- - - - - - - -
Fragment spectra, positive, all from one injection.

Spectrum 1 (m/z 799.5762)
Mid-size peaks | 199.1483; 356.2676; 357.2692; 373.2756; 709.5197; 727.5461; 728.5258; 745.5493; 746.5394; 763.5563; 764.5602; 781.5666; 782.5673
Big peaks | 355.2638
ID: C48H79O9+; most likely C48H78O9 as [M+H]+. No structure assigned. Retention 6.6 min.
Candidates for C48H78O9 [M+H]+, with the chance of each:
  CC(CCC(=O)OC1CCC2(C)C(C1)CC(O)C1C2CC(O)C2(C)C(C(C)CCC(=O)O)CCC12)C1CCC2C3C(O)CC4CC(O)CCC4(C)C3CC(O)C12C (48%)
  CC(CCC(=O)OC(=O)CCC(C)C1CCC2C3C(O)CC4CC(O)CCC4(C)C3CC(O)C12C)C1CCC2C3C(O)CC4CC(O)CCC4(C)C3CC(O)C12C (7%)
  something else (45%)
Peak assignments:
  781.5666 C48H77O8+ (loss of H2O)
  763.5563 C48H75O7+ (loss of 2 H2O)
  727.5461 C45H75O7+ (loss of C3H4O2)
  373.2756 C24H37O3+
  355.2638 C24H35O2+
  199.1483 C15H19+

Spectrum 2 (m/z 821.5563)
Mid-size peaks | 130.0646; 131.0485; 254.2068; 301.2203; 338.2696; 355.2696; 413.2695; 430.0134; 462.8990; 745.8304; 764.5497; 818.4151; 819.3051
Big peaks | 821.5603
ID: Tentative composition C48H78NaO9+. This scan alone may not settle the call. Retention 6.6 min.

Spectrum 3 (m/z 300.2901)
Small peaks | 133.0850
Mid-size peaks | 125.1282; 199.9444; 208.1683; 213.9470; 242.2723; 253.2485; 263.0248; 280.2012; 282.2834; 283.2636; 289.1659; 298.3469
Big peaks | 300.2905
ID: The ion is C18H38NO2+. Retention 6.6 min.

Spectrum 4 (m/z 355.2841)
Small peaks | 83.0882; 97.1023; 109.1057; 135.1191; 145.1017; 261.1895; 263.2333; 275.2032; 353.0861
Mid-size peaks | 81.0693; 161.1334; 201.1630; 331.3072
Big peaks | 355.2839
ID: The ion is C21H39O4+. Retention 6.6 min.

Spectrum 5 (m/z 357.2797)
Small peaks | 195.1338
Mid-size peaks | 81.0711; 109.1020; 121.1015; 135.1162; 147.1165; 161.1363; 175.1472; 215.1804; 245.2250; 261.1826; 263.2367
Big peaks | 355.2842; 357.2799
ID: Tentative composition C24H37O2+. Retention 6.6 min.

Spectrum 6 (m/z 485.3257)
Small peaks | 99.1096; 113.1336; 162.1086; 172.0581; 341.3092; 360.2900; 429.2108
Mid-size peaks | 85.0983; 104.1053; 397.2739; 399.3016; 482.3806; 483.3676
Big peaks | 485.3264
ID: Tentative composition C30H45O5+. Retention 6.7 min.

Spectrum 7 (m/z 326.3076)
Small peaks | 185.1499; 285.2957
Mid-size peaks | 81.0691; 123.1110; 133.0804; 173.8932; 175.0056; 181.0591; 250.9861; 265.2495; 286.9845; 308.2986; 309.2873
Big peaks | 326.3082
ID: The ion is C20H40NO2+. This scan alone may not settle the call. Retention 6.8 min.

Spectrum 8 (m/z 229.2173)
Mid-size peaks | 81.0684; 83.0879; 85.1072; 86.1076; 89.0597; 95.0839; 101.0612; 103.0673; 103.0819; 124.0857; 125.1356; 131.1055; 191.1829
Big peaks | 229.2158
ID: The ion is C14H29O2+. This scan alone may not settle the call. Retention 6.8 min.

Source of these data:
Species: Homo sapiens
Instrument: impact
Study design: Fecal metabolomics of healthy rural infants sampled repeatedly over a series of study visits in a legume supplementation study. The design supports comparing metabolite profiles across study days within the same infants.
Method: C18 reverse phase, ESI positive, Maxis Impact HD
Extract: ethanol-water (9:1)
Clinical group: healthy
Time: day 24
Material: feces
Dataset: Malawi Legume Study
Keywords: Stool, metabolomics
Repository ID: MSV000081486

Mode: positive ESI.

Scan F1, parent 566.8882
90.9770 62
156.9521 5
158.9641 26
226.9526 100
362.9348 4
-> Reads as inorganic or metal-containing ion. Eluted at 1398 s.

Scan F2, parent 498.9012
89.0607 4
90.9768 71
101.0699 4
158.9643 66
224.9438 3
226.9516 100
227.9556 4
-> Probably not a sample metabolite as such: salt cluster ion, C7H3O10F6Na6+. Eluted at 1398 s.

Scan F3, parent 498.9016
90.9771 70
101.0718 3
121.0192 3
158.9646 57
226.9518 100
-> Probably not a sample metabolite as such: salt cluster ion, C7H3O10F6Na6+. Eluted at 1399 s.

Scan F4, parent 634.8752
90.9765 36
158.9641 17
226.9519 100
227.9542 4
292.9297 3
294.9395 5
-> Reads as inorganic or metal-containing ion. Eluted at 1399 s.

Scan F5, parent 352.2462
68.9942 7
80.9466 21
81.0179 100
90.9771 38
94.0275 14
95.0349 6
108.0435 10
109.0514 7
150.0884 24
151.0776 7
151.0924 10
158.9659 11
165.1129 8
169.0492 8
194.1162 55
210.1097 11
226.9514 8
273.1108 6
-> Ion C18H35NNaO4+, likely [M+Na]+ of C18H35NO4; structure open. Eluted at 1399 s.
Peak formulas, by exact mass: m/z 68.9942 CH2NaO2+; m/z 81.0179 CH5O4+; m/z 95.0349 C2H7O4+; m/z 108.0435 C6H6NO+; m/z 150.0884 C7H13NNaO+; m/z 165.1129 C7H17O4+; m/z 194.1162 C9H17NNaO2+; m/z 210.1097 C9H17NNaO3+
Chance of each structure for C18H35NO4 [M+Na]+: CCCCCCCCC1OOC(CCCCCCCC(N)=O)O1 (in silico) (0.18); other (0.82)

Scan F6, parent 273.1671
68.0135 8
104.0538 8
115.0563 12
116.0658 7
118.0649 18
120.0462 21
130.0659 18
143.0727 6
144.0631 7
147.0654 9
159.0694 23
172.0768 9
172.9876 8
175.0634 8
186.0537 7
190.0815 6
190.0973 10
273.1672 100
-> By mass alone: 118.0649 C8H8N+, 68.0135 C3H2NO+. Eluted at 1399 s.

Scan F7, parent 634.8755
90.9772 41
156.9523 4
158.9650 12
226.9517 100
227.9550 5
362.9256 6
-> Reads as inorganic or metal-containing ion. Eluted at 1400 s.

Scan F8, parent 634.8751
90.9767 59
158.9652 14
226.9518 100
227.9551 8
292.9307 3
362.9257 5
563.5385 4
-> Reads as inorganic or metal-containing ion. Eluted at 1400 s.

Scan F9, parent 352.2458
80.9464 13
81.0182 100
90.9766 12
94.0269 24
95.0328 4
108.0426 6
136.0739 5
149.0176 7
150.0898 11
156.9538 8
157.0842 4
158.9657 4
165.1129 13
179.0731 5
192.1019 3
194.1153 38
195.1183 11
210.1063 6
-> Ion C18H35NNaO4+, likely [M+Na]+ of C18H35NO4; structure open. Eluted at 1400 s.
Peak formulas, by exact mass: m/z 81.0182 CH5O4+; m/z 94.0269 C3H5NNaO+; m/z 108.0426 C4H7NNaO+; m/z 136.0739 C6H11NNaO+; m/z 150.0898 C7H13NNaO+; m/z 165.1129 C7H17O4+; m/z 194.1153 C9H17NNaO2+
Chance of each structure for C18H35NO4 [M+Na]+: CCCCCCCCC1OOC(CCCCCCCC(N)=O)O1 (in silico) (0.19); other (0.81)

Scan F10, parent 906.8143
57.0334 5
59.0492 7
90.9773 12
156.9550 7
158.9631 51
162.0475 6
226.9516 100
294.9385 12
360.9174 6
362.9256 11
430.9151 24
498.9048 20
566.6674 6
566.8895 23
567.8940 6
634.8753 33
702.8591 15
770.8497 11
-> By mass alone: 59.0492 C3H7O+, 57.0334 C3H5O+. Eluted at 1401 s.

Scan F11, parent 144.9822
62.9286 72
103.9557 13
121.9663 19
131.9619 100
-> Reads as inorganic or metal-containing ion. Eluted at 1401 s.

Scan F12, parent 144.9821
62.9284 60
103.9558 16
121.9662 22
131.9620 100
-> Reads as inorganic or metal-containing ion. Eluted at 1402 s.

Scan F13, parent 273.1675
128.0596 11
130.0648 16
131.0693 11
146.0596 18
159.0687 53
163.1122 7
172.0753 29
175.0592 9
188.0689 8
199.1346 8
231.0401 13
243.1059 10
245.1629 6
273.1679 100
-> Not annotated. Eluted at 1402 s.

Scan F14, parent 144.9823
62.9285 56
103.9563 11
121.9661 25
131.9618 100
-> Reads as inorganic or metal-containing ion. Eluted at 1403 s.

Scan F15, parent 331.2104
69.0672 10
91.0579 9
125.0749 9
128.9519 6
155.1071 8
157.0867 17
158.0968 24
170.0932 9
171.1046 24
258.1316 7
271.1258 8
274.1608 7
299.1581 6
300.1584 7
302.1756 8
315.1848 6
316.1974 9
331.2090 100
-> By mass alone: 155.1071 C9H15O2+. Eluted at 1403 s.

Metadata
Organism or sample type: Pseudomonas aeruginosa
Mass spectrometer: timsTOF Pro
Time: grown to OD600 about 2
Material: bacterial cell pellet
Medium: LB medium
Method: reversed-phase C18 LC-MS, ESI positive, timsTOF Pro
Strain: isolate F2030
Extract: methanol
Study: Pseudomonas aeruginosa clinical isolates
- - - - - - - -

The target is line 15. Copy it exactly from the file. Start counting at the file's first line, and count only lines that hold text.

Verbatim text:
  355.2638 C24H35O2+